May 29, 2001
Consumers Are Buying, But Not For Long
Don't be fooled into thinking that higher consumer spending numbers mean the economy is turning around.
When adjusted for inflation, consumer spending increased only 0.2%. Although Americans spent more on services, food and clothing in April, they spent less on durable goods like cars and appliances. And sales of both new and existing homes fell in April.
Americans also spent more than they earned, causing the savings rate to fall from -0.6% in March to -0.7% in April. Spending more than you earn is not a good idea if you are already deeply in debt and facing increased prospects of unemployment. Consumer debt is at historic highs, and consumer and business bankruptcy filings were up 17.5% in the first quarter. Jobless claims continue to rise, and the June employment report, to be issued Friday, is expected to show a three-year high in the unemployment rate.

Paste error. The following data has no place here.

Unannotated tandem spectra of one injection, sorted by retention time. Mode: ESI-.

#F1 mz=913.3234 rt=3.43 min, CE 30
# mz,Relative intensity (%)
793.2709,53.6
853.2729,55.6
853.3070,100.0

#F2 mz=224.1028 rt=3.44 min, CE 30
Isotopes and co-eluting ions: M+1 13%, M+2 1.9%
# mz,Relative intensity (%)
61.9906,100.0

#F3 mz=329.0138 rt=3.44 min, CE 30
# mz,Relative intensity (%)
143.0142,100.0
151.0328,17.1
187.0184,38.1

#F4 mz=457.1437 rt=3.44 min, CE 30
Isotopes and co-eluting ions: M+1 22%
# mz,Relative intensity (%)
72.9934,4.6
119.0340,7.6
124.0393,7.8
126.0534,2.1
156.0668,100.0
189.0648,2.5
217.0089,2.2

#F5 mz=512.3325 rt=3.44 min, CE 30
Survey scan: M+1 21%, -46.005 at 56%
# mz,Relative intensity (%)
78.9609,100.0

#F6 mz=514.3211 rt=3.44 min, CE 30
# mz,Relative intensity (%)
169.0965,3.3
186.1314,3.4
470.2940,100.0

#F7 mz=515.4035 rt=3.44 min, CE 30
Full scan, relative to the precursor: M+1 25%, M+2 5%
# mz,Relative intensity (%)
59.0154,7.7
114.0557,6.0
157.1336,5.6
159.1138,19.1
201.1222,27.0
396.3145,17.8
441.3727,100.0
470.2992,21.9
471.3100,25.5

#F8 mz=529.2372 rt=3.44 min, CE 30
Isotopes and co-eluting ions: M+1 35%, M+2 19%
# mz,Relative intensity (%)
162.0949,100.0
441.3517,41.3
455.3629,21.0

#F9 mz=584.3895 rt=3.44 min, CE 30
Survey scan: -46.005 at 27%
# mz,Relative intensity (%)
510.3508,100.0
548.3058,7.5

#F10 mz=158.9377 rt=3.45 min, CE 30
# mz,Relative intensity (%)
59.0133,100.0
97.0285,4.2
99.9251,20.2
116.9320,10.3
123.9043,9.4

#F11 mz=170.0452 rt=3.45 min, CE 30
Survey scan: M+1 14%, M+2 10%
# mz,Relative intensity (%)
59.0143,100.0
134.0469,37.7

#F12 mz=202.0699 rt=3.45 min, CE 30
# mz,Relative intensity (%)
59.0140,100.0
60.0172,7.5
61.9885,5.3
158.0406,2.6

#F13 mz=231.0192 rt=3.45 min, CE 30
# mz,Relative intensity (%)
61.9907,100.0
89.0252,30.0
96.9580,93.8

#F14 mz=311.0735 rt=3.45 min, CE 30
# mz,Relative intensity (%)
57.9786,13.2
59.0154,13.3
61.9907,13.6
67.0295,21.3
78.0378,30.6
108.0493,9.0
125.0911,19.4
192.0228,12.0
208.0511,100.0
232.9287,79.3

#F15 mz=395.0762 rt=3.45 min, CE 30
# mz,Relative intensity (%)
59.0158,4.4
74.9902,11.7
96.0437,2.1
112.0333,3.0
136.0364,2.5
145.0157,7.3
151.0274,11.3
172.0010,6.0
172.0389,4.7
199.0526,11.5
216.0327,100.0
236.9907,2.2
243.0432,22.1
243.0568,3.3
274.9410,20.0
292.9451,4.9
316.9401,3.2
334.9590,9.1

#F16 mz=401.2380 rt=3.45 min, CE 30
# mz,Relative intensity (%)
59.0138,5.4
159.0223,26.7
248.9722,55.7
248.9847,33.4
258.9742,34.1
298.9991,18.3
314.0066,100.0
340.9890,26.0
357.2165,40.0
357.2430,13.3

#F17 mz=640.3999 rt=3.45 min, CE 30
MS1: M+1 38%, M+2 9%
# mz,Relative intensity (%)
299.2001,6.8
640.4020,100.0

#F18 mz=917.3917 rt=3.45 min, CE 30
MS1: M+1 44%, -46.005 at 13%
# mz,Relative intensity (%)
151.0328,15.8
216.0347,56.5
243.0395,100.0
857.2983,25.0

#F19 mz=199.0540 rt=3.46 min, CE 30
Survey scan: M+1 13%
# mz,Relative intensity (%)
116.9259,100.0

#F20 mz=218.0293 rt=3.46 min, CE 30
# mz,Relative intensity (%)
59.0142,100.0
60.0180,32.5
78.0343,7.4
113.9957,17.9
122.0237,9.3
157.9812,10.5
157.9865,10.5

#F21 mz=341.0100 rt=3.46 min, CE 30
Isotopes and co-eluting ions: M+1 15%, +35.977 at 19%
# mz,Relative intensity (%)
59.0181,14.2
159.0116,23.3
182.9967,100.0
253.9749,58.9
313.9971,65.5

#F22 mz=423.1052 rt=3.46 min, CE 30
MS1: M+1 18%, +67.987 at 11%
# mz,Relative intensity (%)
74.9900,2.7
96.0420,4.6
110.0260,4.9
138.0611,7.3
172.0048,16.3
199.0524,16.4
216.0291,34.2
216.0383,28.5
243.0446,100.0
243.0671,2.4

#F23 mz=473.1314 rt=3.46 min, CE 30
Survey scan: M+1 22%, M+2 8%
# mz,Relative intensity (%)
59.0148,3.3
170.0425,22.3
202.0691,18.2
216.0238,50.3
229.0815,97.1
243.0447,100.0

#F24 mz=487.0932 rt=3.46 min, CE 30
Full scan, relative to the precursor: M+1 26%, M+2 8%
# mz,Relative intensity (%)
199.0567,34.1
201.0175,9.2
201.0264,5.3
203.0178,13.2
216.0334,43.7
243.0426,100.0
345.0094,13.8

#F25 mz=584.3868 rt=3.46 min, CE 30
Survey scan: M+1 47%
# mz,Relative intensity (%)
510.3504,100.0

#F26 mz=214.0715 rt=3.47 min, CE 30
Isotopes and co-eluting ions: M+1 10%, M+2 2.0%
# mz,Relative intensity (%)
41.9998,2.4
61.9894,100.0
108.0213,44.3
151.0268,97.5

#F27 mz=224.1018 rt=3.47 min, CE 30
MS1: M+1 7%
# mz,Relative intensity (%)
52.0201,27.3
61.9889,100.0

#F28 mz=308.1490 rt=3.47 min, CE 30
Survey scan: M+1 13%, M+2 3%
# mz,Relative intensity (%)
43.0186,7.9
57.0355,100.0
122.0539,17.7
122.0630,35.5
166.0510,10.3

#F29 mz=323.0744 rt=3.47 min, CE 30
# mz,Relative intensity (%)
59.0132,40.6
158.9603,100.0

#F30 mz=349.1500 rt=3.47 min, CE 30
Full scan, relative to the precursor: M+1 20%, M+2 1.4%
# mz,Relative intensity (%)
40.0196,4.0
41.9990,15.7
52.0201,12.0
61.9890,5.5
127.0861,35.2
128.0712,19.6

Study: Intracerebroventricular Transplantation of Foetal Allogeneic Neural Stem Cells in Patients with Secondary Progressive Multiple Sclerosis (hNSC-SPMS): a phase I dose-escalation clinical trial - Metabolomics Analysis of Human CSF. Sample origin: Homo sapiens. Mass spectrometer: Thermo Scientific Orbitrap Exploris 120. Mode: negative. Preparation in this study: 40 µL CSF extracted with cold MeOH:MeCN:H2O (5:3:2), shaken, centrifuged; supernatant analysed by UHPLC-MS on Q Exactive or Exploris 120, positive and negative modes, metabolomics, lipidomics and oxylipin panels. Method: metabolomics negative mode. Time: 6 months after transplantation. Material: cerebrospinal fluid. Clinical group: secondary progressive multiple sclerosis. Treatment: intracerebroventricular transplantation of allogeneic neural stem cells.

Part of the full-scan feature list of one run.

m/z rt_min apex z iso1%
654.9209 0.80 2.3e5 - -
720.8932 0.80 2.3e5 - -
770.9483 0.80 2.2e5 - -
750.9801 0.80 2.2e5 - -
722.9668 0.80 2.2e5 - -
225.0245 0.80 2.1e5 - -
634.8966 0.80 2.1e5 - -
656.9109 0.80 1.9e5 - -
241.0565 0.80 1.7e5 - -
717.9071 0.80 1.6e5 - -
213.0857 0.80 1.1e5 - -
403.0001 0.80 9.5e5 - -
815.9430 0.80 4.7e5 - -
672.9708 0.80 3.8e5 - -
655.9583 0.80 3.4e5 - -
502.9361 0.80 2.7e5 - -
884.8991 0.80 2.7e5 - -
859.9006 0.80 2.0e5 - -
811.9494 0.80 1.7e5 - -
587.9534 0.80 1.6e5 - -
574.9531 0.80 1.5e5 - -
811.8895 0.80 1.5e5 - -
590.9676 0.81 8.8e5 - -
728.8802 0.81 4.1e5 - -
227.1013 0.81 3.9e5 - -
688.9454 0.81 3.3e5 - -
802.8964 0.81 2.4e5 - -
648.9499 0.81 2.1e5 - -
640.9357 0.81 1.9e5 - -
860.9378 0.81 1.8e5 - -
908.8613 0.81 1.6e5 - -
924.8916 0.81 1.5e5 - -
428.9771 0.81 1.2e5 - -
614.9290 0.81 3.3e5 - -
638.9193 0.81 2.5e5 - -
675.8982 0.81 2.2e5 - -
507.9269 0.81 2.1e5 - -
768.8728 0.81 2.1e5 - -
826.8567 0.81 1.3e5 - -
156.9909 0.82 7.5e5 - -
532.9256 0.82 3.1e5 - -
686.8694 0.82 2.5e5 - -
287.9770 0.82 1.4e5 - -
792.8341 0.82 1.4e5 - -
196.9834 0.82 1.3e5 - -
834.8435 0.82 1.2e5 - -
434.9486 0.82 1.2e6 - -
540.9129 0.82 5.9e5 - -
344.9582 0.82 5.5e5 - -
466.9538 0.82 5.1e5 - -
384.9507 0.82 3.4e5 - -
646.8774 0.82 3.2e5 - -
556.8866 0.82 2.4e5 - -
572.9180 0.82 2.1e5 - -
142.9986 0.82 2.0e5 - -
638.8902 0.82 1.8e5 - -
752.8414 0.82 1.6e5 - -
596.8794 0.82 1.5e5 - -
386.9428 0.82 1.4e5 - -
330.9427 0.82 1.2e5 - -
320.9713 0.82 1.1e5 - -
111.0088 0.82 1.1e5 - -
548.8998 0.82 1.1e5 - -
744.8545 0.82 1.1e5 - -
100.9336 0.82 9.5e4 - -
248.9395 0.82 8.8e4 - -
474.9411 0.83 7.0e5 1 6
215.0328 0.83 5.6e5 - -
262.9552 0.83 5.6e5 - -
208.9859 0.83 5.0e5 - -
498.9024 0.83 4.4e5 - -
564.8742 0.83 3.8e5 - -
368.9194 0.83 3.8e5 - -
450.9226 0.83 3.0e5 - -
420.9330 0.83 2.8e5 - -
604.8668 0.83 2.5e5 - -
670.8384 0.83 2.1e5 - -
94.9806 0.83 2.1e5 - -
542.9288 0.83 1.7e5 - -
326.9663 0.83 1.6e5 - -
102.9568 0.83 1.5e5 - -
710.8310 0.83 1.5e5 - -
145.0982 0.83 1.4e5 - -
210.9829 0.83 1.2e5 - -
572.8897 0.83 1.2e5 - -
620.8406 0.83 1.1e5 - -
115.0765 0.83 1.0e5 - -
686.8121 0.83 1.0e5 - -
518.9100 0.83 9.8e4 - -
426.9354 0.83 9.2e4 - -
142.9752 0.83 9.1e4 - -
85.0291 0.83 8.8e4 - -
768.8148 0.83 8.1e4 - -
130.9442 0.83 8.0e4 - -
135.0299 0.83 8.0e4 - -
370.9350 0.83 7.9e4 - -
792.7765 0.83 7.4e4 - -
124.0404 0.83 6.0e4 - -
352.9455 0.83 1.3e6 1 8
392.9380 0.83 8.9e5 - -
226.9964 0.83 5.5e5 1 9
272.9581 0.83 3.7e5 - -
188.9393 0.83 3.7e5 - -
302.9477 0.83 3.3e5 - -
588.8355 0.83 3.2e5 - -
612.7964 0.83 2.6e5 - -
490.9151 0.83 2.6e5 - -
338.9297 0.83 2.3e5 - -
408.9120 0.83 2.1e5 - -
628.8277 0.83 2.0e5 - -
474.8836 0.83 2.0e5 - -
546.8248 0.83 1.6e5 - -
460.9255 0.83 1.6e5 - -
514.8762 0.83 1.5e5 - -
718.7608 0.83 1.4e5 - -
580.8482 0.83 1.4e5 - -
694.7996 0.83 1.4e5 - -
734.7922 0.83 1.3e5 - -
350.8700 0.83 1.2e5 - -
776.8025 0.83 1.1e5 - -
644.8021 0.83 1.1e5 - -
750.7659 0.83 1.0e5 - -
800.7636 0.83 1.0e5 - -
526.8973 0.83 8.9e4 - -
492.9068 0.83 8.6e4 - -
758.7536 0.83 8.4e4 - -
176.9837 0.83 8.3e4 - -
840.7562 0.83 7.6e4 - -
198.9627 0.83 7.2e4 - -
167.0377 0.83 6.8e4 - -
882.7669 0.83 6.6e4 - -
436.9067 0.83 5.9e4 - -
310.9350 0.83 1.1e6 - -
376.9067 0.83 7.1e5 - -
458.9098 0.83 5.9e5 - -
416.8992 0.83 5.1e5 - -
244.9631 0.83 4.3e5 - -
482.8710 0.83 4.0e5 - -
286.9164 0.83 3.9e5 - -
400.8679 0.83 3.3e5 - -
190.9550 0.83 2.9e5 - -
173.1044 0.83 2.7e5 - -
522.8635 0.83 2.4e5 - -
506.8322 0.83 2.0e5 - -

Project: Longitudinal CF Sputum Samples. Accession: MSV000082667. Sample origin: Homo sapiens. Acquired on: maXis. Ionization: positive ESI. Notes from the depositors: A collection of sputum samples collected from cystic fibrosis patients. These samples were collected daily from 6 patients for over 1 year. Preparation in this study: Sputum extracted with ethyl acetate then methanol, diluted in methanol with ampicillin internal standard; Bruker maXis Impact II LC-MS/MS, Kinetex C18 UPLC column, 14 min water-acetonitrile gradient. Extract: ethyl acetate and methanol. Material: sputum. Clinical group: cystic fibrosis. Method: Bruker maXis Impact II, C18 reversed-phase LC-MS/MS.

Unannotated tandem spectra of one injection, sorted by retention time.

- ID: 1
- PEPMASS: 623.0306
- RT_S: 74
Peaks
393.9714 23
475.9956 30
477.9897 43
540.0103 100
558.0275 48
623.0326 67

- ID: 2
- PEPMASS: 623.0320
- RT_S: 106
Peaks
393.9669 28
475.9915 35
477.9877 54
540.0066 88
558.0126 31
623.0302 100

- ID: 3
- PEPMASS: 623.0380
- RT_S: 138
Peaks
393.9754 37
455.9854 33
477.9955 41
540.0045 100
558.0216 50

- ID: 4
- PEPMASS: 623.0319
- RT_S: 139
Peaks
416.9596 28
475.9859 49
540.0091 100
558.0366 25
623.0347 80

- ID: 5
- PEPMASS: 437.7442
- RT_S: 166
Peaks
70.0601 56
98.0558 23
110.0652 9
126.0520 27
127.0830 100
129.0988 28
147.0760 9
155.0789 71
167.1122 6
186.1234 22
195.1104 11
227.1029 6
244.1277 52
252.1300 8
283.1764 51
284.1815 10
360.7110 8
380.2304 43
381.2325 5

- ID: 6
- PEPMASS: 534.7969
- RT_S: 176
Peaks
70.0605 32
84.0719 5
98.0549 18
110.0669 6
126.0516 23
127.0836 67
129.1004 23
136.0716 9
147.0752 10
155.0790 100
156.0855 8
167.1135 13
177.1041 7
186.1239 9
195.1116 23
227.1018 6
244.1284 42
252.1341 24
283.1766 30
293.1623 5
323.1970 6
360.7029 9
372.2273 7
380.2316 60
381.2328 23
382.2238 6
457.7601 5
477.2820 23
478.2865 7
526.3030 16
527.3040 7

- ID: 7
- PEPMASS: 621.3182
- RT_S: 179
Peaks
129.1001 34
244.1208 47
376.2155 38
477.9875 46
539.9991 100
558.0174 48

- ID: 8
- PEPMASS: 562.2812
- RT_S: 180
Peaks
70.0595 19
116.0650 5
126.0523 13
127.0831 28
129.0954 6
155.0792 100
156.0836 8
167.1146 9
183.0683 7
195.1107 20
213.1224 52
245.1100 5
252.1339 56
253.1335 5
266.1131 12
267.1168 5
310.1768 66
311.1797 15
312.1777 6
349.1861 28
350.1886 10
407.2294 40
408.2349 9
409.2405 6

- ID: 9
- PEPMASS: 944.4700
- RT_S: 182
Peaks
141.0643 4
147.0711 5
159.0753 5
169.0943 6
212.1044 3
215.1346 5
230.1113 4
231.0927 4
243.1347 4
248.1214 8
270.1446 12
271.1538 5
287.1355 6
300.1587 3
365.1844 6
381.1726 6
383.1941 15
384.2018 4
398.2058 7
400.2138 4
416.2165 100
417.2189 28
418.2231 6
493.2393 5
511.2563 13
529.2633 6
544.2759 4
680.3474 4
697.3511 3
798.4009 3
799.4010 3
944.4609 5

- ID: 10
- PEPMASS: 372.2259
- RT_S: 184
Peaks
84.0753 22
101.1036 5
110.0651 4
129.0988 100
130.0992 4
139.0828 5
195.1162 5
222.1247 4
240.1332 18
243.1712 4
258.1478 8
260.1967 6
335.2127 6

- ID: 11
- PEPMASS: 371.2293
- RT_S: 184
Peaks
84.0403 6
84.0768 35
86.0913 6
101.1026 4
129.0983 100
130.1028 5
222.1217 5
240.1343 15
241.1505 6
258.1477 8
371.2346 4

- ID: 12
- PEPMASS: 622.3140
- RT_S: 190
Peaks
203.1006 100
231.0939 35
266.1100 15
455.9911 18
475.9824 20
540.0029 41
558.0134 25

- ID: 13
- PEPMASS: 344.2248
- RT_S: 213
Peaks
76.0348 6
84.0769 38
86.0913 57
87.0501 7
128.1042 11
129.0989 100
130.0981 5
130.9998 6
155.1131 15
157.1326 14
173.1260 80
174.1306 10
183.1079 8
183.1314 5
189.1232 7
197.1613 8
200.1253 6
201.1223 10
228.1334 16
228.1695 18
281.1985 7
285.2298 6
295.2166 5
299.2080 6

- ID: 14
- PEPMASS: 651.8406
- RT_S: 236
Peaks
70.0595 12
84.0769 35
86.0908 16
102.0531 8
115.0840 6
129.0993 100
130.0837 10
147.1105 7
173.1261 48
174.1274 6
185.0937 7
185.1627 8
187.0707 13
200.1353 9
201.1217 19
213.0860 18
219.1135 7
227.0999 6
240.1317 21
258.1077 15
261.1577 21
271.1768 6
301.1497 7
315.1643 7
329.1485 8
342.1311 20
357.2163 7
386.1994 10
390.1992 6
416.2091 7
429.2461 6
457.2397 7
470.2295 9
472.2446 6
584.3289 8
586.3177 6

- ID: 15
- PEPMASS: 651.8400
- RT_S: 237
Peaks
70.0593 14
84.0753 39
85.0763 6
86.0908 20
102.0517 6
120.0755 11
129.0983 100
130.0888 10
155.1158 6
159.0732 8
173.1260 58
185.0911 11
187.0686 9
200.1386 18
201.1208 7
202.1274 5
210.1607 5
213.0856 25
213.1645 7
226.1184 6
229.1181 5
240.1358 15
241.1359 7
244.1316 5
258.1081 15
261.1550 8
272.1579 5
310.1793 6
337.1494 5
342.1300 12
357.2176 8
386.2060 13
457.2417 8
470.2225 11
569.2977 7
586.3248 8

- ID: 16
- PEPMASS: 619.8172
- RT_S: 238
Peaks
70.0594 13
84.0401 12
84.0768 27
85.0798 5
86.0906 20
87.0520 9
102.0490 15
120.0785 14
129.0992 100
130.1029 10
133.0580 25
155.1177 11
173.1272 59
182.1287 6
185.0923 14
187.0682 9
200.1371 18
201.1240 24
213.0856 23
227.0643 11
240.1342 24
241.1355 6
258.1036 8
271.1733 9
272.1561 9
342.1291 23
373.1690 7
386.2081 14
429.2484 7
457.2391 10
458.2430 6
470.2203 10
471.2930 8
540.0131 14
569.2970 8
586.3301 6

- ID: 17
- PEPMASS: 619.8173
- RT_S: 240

As Fed Chief Greenspan acknowledged last week, consumer spending -- which accounts for two-thirds of the country's economic activity -- has a huge impact on the economy. But with increased levels of unemployment and minimal savings to fall back on, Americans will be forced to cut their spending, dragging the economy down even further.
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